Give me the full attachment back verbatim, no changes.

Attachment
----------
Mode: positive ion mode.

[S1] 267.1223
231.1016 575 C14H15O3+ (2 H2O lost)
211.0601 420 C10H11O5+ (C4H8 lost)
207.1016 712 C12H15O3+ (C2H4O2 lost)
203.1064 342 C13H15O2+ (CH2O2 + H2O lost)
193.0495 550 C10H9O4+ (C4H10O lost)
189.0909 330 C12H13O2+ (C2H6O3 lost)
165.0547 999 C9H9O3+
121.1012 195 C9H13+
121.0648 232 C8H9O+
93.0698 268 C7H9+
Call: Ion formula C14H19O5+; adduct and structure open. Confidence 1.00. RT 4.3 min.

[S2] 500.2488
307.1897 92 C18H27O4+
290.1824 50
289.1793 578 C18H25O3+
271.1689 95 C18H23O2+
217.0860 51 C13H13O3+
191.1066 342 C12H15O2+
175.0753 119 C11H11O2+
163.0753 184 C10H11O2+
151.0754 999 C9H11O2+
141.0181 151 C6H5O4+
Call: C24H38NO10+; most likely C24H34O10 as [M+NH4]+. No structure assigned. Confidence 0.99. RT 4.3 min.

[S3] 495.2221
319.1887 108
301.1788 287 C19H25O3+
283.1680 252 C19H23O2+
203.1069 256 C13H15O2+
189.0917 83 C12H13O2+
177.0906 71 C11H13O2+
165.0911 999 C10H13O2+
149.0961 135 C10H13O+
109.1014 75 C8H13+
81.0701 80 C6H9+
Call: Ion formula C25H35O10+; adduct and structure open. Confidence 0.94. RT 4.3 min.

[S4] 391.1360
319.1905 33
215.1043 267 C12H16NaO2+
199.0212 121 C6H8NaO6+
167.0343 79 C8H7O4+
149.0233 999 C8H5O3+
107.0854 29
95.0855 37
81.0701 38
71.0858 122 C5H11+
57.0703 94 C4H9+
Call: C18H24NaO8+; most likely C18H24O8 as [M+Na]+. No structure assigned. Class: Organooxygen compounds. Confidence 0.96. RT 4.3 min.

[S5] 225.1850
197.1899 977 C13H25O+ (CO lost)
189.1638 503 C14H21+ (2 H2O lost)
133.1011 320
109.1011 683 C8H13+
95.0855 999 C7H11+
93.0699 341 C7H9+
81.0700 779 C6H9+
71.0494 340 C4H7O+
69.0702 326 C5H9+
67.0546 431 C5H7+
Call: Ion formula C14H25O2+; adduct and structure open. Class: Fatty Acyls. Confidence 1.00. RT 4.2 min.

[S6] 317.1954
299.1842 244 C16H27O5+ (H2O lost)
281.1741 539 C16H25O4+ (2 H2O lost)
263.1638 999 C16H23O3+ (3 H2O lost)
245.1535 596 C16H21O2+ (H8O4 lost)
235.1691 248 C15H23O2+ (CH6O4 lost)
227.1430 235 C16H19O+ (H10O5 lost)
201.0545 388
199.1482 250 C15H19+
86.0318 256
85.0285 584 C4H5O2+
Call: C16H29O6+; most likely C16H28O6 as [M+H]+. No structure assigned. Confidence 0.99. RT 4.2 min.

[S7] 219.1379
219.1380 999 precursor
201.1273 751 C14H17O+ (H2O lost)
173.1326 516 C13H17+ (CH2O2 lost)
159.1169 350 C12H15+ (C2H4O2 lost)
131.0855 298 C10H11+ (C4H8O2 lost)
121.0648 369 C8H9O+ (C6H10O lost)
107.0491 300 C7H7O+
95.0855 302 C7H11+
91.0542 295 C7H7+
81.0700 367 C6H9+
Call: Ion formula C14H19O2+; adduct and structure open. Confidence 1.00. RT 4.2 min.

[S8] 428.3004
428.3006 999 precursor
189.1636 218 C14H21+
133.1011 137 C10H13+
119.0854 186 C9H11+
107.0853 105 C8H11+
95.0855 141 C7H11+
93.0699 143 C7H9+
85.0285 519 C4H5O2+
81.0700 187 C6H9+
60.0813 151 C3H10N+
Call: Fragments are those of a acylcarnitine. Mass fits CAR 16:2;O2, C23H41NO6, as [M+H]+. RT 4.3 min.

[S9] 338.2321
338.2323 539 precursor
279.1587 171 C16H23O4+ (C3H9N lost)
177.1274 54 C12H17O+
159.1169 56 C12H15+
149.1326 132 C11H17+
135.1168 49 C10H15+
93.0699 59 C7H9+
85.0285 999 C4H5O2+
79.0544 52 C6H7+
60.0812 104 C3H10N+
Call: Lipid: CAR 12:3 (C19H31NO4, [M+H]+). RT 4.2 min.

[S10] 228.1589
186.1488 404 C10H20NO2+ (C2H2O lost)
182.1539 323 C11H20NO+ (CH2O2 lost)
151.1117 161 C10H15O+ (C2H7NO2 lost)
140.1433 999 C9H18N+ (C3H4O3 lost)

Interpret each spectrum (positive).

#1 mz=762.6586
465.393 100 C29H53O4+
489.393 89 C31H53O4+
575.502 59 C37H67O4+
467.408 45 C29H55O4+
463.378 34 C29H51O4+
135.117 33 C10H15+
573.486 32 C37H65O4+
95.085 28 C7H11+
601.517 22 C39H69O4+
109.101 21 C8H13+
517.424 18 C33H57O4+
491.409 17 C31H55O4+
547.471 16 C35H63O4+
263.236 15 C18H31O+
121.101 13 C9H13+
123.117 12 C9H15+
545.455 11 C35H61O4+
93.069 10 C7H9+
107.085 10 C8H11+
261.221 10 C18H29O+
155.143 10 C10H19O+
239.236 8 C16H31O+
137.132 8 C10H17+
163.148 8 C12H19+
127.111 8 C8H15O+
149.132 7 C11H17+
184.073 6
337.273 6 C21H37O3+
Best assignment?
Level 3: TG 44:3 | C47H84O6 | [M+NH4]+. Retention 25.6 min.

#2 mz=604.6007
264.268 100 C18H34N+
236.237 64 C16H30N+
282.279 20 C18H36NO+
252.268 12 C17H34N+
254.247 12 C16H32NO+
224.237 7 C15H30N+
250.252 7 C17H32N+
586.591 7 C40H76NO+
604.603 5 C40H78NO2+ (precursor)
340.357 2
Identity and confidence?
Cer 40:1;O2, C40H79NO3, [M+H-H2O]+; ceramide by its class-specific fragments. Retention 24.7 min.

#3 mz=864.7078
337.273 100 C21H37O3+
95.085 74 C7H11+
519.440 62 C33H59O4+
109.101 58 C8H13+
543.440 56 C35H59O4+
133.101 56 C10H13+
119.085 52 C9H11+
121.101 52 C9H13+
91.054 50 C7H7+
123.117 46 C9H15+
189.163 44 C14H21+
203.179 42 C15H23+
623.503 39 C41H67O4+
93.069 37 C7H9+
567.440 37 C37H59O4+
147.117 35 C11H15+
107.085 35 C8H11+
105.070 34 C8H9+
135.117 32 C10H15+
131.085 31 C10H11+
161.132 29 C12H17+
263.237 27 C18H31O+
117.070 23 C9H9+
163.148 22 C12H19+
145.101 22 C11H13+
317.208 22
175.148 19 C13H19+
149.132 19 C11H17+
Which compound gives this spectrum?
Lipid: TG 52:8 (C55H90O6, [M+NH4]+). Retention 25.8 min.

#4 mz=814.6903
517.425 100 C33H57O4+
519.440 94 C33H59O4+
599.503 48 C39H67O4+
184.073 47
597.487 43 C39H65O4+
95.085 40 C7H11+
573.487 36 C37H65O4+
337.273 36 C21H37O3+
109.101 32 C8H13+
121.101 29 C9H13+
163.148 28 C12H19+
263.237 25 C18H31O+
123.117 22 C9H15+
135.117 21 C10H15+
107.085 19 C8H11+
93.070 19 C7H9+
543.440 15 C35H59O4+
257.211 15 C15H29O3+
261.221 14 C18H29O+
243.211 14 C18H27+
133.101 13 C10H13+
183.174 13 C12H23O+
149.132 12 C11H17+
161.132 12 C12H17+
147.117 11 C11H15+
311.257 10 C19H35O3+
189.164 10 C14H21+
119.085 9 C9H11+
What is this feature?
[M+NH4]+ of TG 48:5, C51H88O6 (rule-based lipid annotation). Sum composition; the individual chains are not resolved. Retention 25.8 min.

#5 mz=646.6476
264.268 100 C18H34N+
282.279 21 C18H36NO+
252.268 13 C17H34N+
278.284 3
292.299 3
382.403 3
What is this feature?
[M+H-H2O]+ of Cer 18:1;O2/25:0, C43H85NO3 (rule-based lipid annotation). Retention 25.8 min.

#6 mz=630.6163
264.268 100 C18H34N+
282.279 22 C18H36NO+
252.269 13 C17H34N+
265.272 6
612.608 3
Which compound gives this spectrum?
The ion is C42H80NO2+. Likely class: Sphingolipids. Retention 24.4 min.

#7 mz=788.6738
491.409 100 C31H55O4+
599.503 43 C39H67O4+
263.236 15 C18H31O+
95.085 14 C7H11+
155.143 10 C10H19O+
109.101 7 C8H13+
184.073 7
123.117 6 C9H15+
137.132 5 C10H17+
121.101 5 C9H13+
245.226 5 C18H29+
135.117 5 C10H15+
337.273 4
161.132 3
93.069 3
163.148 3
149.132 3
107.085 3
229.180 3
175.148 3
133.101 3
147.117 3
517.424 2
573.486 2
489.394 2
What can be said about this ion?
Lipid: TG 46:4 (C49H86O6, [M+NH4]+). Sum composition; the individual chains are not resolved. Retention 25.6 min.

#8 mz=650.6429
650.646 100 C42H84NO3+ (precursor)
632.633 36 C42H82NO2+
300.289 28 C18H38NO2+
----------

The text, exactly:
Mode: positive ion mode.

[S1] 267.1223
231.1016 575 C14H15O3+ (2 H2O lost)
211.0601 420 C10H11O5+ (C4H8 lost)
207.1016 712 C12H15O3+ (C2H4O2 lost)
203.1064 342 C13H15O2+ (CH2O2 + H2O lost)
193.0495 550 C10H9O4+ (C4H10O lost)
189.0909 330 C12H13O2+ (C2H6O3 lost)
165.0547 999 C9H9O3+
121.1012 195 C9H13+
121.0648 232 C8H9O+
93.0698 268 C7H9+
Call: Ion formula C14H19O5+; adduct and structure open. Confidence 1.00. RT 4.3 min.

[S2] 500.2488
307.1897 92 C18H27O4+
290.1824 50
289.1793 578 C18H25O3+
271.1689 95 C18H23O2+
217.0860 51 C13H13O3+
191.1066 342 C12H15O2+
175.0753 119 C11H11O2+
163.0753 184 C10H11O2+
151.0754 999 C9H11O2+
141.0181 151 C6H5O4+
Call: C24H38NO10+; most likely C24H34O10 as [M+NH4]+. No structure assigned. Confidence 0.99. RT 4.3 min.

[S3] 495.2221
319.1887 108
301.1788 287 C19H25O3+
283.1680 252 C19H23O2+
203.1069 256 C13H15O2+
189.0917 83 C12H13O2+
177.0906 71 C11H13O2+
165.0911 999 C10H13O2+
149.0961 135 C10H13O+
109.1014 75 C8H13+
81.0701 80 C6H9+
Call: Ion formula C25H35O10+; adduct and structure open. Confidence 0.94. RT 4.3 min.

[S4] 391.1360
319.1905 33
215.1043 267 C12H16NaO2+
199.0212 121 C6H8NaO6+
167.0343 79 C8H7O4+
149.0233 999 C8H5O3+
107.0854 29
95.0855 37
81.0701 38
71.0858 122 C5H11+
57.0703 94 C4H9+
Call: C18H24NaO8+; most likely C18H24O8 as [M+Na]+. No structure assigned. Class: Organooxygen compounds. Confidence 0.96. RT 4.3 min.

[S5] 225.1850
197.1899 977 C13H25O+ (CO lost)
189.1638 503 C14H21+ (2 H2O lost)
133.1011 320
109.1011 683 C8H13+
95.0855 999 C7H11+
93.0699 341 C7H9+
81.0700 779 C6H9+
71.0494 340 C4H7O+
69.0702 326 C5H9+
67.0546 431 C5H7+
Call: Ion formula C14H25O2+; adduct and structure open. Class: Fatty Acyls. Confidence 1.00. RT 4.2 min.

[S6] 317.1954
299.1842 244 C16H27O5+ (H2O lost)
281.1741 539 C16H25O4+ (2 H2O lost)
263.1638 999 C16H23O3+ (3 H2O lost)
245.1535 596 C16H21O2+ (H8O4 lost)
235.1691 248 C15H23O2+ (CH6O4 lost)
227.1430 235 C16H19O+ (H10O5 lost)
201.0545 388
199.1482 250 C15H19+
86.0318 256
85.0285 584 C4H5O2+
Call: C16H29O6+; most likely C16H28O6 as [M+H]+. No structure assigned. Confidence 0.99. RT 4.2 min.

[S7] 219.1379
219.1380 999 precursor
201.1273 751 C14H17O+ (H2O lost)
173.1326 516 C13H17+ (CH2O2 lost)
159.1169 350 C12H15+ (C2H4O2 lost)
131.0855 298 C10H11+ (C4H8O2 lost)
121.0648 369 C8H9O+ (C6H10O lost)
107.0491 300 C7H7O+
95.0855 302 C7H11+
91.0542 295 C7H7+
81.0700 367 C6H9+
Call: Ion formula C14H19O2+; adduct and structure open. Confidence 1.00. RT 4.2 min.

[S8] 428.3004
428.3006 999 precursor
189.1636 218 C14H21+
133.1011 137 C10H13+
119.0854 186 C9H11+
107.0853 105 C8H11+
95.0855 141 C7H11+
93.0699 143 C7H9+
85.0285 519 C4H5O2+
81.0700 187 C6H9+
60.0813 151 C3H10N+
Call: Fragments are those of a acylcarnitine. Mass fits CAR 16:2;O2, C23H41NO6, as [M+H]+. RT 4.3 min.

[S9] 338.2321
338.2323 539 precursor
279.1587 171 C16H23O4+ (C3H9N lost)
177.1274 54 C12H17O+
159.1169 56 C12H15+
149.1326 132 C11H17+
135.1168 49 C10H15+
93.0699 59 C7H9+
85.0285 999 C4H5O2+
79.0544 52 C6H7+
60.0812 104 C3H10N+
Call: Lipid: CAR 12:3 (C19H31NO4, [M+H]+). RT 4.2 min.

[S10] 228.1589
186.1488 404 C10H20NO2+ (C2H2O lost)
182.1539 323 C11H20NO+ (CH2O2 lost)
151.1117 161 C10H15O+ (C2H7NO2 lost)
140.1433 999 C9H18N+ (C3H4O3 lost)

Interpret each spectrum (positive).

#1 mz=762.6586
465.393 100 C29H53O4+
489.393 89 C31H53O4+
575.502 59 C37H67O4+
467.408 45 C29H55O4+
463.378 34 C29H51O4+
135.117 33 C10H15+
573.486 32 C37H65O4+
95.085 28 C7H11+
601.517 22 C39H69O4+
109.101 21 C8H13+
517.424 18 C33H57O4+
491.409 17 C31H55O4+
547.471 16 C35H63O4+
263.236 15 C18H31O+
121.101 13 C9H13+
123.117 12 C9H15+
545.455 11 C35H61O4+
93.069 10 C7H9+
107.085 10 C8H11+
261.221 10 C18H29O+
155.143 10 C10H19O+
239.236 8 C16H31O+
137.132 8 C10H17+
163.148 8 C12H19+
127.111 8 C8H15O+
149.132 7 C11H17+
184.073 6
337.273 6 C21H37O3+
Best assignment?
Level 3: TG 44:3 | C47H84O6 | [M+NH4]+. Retention 25.6 min.

#2 mz=604.6007
264.268 100 C18H34N+
236.237 64 C16H30N+
282.279 20 C18H36NO+
252.268 12 C17H34N+
254.247 12 C16H32NO+
224.237 7 C15H30N+
250.252 7 C17H32N+
586.591 7 C40H76NO+
604.603 5 C40H78NO2+ (precursor)
340.357 2
Identity and confidence?
Cer 40:1;O2, C40H79NO3, [M+H-H2O]+; ceramide by its class-specific fragments. Retention 24.7 min.

#3 mz=864.7078
337.273 100 C21H37O3+
95.085 74 C7H11+
519.440 62 C33H59O4+
109.101 58 C8H13+
543.440 56 C35H59O4+
133.101 56 C10H13+
119.085 52 C9H11+
121.101 52 C9H13+
91.054 50 C7H7+
123.117 46 C9H15+
189.163 44 C14H21+
203.179 42 C15H23+
623.503 39 C41H67O4+
93.069 37 C7H9+
567.440 37 C37H59O4+
147.117 35 C11H15+
107.085 35 C8H11+
105.070 34 C8H9+
135.117 32 C10H15+
131.085 31 C10H11+
161.132 29 C12H17+
263.237 27 C18H31O+
117.070 23 C9H9+
163.148 22 C12H19+
145.101 22 C11H13+
317.208 22
175.148 19 C13H19+
149.132 19 C11H17+
Which compound gives this spectrum?
Lipid: TG 52:8 (C55H90O6, [M+NH4]+). Retention 25.8 min.

#4 mz=814.6903
517.425 100 C33H57O4+
519.440 94 C33H59O4+
599.503 48 C39H67O4+
184.073 47
597.487 43 C39H65O4+
95.085 40 C7H11+
573.487 36 C37H65O4+
337.273 36 C21H37O3+
109.101 32 C8H13+
121.101 29 C9H13+
163.148 28 C12H19+
263.237 25 C18H31O+
123.117 22 C9H15+
135.117 21 C10H15+
107.085 19 C8H11+
93.070 19 C7H9+
543.440 15 C35H59O4+
257.211 15 C15H29O3+
261.221 14 C18H29O+
243.211 14 C18H27+
133.101 13 C10H13+
183.174 13 C12H23O+
149.132 12 C11H17+
161.132 12 C12H17+
147.117 11 C11H15+
311.257 10 C19H35O3+
189.164 10 C14H21+
119.085 9 C9H11+
What is this feature?
[M+NH4]+ of TG 48:5, C51H88O6 (rule-based lipid annotation). Sum composition; the individual chains are not resolved. Retention 25.8 min.

#5 mz=646.6476
264.268 100 C18H34N+
282.279 21 C18H36NO+
252.268 13 C17H34N+
278.284 3
292.299 3
382.403 3
What is this feature?
[M+H-H2O]+ of Cer 18:1;O2/25:0, C43H85NO3 (rule-based lipid annotation). Retention 25.8 min.

#6 mz=630.6163
264.268 100 C18H34N+
282.279 22 C18H36NO+
252.269 13 C17H34N+
265.272 6
612.608 3
Which compound gives this spectrum?
The ion is C42H80NO2+. Likely class: Sphingolipids. Retention 24.4 min.

#7 mz=788.6738
491.409 100 C31H55O4+
599.503 43 C39H67O4+
263.236 15 C18H31O+
95.085 14 C7H11+
155.143 10 C10H19O+
109.101 7 C8H13+
184.073 7
123.117 6 C9H15+
137.132 5 C10H17+
121.101 5 C9H13+
245.226 5 C18H29+
135.117 5 C10H15+
337.273 4
161.132 3
93.069 3
163.148 3
149.132 3
107.085 3
229.180 3
175.148 3
133.101 3
147.117 3
517.424 2
573.486 2
489.394 2
What can be said about this ion?
Lipid: TG 46:4 (C49H86O6, [M+NH4]+). Sum composition; the individual chains are not resolved. Retention 25.6 min.

#8 mz=650.6429
650.646 100 C42H84NO3+ (precursor)
632.633 36 C42H82NO2+
300.289 28 C18H38NO2+